The three-month forecast noted an additional hazard, however, for the midwest: with heavy, late snows setting up conditions for flooding along the Red and Souris rivers in North Dakota.
“It’s a mixed bag of flooding, drought and warm weather,” Laura Furgione, the deputy director of NOAA’s weather service told a conference call with reporters.
Last year produced the hottest year since record keeping began more than a century ago, with several weeks in a row of 100+degree days. It also brought drought to close to 65% of the country by summer’s end.
The cost of the drought is estimated at above $50bn, greater than the economic damage caused by hurricane Sandy. The drought area has now fallen back somewhat to 51% of the country.
But even the heavy snowfalls some parts of the country have seen were not enough to recharge the soil, the NOAA scientists said.
Via The Guardian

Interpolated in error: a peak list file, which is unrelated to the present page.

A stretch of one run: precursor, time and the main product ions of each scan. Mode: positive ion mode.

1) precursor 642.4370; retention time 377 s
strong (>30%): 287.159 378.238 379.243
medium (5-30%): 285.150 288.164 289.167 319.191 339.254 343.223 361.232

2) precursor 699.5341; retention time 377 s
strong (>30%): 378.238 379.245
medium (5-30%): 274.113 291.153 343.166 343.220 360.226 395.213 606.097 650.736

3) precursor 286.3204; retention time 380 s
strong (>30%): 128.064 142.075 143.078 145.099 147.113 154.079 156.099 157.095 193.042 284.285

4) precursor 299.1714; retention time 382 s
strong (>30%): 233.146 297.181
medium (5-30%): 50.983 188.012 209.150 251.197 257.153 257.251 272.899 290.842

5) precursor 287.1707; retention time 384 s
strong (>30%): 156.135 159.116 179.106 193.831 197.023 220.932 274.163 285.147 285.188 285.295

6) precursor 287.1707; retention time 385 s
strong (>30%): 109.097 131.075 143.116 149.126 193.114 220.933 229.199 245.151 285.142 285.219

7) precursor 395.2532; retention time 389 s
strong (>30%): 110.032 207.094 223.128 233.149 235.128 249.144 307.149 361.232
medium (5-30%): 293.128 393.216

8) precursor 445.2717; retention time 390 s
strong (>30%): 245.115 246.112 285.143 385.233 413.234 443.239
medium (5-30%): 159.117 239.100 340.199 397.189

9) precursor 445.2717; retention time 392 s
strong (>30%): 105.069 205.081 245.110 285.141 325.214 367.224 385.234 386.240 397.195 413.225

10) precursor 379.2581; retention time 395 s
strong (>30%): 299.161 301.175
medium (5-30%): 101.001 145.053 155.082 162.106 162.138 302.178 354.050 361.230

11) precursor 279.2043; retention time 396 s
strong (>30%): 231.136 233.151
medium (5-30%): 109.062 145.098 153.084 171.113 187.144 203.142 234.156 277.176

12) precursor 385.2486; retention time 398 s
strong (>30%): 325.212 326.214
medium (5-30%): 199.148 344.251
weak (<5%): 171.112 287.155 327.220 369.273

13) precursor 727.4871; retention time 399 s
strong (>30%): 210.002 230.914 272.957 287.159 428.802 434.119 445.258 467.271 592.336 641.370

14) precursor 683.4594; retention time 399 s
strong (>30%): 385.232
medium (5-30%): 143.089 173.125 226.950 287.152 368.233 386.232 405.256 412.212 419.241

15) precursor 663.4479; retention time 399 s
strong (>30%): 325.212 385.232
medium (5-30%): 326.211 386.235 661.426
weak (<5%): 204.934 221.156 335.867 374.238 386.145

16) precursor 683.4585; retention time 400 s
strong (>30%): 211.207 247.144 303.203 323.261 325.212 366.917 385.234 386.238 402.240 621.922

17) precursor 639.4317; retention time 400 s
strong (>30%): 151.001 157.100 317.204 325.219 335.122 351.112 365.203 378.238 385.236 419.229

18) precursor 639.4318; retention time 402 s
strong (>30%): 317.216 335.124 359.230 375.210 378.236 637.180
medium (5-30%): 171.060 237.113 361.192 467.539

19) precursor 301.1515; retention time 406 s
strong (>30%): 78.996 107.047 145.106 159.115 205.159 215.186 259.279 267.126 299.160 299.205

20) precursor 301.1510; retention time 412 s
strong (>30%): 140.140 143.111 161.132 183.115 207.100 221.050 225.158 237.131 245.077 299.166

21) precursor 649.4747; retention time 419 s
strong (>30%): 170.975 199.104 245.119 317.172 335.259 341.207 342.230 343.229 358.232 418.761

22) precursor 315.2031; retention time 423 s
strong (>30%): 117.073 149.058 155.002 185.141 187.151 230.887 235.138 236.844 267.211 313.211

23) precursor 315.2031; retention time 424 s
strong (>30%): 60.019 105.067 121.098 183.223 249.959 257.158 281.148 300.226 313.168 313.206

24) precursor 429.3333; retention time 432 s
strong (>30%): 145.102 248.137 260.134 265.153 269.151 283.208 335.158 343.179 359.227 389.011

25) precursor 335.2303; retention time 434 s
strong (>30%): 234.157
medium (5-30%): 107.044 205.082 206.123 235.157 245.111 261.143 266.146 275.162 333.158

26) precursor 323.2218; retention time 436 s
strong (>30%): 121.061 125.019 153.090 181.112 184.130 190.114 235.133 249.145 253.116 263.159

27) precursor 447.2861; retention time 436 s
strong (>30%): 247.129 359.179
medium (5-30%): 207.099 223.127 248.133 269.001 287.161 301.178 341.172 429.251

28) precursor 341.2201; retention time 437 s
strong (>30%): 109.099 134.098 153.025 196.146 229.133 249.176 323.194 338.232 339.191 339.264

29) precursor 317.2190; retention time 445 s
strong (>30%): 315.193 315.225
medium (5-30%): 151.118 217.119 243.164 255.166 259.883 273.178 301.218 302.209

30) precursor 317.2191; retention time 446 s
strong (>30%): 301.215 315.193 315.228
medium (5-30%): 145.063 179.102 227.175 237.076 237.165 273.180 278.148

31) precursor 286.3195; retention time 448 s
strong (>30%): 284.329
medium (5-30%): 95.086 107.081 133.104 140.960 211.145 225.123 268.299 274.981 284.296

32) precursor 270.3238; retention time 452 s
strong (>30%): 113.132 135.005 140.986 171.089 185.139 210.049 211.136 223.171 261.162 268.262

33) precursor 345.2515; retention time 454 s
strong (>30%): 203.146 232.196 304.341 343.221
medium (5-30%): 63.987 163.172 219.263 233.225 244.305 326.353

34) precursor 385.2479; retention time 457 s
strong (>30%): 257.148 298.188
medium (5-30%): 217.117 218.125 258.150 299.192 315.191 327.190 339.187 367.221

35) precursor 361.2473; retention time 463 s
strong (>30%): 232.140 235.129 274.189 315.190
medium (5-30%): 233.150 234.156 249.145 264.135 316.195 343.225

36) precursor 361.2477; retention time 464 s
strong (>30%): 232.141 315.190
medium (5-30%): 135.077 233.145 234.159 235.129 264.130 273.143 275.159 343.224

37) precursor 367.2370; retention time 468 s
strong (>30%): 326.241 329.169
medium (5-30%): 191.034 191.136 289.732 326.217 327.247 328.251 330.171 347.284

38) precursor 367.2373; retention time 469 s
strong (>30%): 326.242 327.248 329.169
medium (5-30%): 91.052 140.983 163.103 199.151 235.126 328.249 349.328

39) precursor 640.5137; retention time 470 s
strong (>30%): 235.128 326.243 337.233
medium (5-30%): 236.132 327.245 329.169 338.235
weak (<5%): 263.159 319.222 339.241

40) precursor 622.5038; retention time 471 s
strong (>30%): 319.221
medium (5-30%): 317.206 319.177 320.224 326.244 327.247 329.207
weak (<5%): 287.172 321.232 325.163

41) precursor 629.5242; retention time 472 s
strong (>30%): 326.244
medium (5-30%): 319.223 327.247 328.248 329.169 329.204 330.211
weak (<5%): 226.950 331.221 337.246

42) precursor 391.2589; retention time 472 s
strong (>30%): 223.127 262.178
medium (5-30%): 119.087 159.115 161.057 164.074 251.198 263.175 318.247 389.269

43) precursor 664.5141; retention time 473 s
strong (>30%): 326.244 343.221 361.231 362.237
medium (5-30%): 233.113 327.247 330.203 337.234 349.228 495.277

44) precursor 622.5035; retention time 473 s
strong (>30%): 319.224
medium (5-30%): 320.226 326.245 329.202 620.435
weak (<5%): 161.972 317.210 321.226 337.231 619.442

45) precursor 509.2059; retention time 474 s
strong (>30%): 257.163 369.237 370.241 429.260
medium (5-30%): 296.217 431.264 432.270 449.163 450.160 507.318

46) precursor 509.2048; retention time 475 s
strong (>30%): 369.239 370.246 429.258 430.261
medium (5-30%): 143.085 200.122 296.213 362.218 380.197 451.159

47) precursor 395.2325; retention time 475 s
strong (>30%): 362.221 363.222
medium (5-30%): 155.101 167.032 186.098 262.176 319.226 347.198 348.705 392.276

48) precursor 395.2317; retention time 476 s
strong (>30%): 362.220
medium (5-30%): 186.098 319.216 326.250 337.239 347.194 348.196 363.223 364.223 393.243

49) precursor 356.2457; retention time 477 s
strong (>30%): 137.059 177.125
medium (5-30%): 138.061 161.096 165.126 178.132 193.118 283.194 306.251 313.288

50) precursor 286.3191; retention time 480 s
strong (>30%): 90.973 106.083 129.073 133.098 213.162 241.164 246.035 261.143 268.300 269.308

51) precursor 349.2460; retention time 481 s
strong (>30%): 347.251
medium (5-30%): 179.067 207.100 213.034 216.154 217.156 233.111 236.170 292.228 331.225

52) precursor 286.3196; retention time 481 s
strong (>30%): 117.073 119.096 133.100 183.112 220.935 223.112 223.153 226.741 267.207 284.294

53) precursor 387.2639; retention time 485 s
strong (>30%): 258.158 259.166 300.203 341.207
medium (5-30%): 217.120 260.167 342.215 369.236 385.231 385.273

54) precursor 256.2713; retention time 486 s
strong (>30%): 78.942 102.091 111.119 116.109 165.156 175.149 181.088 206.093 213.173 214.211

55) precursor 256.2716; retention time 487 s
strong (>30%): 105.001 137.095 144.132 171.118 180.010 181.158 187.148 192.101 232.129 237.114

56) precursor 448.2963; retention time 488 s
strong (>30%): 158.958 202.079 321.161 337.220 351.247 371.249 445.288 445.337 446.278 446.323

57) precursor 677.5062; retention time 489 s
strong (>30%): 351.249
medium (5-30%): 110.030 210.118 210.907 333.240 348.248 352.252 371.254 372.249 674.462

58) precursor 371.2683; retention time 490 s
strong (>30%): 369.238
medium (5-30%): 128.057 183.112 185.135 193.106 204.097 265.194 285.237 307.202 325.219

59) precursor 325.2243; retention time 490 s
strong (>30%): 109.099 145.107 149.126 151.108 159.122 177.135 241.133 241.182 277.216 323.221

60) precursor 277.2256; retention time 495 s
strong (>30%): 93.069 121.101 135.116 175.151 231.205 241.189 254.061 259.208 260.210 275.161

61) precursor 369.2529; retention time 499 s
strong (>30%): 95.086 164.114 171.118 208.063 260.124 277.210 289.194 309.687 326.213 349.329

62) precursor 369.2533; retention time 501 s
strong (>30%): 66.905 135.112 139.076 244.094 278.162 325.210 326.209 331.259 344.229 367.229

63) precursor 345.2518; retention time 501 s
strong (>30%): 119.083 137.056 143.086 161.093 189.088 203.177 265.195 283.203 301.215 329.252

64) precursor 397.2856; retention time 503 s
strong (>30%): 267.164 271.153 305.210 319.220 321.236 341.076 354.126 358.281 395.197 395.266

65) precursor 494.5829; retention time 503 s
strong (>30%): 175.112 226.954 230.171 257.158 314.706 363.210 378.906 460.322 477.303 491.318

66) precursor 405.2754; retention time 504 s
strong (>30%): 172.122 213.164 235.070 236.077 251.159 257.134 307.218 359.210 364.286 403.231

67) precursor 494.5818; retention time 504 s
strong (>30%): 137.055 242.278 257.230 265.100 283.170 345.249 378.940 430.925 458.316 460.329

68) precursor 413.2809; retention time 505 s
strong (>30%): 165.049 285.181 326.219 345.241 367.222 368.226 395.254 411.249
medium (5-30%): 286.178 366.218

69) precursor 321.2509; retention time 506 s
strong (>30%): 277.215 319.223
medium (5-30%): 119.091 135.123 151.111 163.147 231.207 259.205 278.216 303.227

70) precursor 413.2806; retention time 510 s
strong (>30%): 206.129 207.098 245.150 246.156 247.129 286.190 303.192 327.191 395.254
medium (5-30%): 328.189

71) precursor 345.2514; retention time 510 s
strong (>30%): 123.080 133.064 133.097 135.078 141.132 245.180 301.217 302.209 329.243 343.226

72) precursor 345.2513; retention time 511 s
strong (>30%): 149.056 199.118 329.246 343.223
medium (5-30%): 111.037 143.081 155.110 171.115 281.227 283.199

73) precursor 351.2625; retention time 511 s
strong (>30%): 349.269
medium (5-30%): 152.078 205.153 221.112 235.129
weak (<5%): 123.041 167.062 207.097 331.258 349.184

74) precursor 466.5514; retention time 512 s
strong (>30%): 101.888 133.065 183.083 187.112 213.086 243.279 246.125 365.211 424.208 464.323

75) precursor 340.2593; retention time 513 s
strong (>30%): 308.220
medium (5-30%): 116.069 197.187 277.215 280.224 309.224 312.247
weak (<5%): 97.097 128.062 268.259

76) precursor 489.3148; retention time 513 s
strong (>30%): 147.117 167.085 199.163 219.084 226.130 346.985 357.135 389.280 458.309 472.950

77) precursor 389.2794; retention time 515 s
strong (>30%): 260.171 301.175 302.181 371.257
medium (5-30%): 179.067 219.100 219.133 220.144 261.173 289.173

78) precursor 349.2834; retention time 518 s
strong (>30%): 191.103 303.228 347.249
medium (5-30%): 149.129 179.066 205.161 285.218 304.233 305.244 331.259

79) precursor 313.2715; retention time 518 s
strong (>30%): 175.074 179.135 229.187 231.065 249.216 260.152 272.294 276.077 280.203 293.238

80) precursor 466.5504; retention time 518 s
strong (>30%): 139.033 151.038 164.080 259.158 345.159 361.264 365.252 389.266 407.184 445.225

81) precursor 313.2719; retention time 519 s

Scientific consensus on climate change is at 97%, which might be the highest agreement among any of the sciences.
President Obama’s plea this morning to avert the $85 billion sequester before March 1 was instantly ridiculed by Mitch McConnell, the Senate Republican leader, as a “campaign event.” That’s presumably because the president spoke in front of a group of emergency responders whose livelihoods are threatened by the indiscriminate spending cuts, just as he often used middle-class Americans as backdrops on the campaign trail.
Fine, the emergency workers were props, just like the people who have filled the first lady’s box at State of the Union speeches for decades. But there’s nothing wrong with the president using federal employees as illustrations, since workers are going to bear the brunt of the sequester’s pain. He could just as easily have lined up a group of federal meat inspectors since they will be going on furlough in a few weeks, resulting in grocery shortages. Or a group of air traffic controllers. Or cancer researchers. Or Head Start teachers. Or prison guards.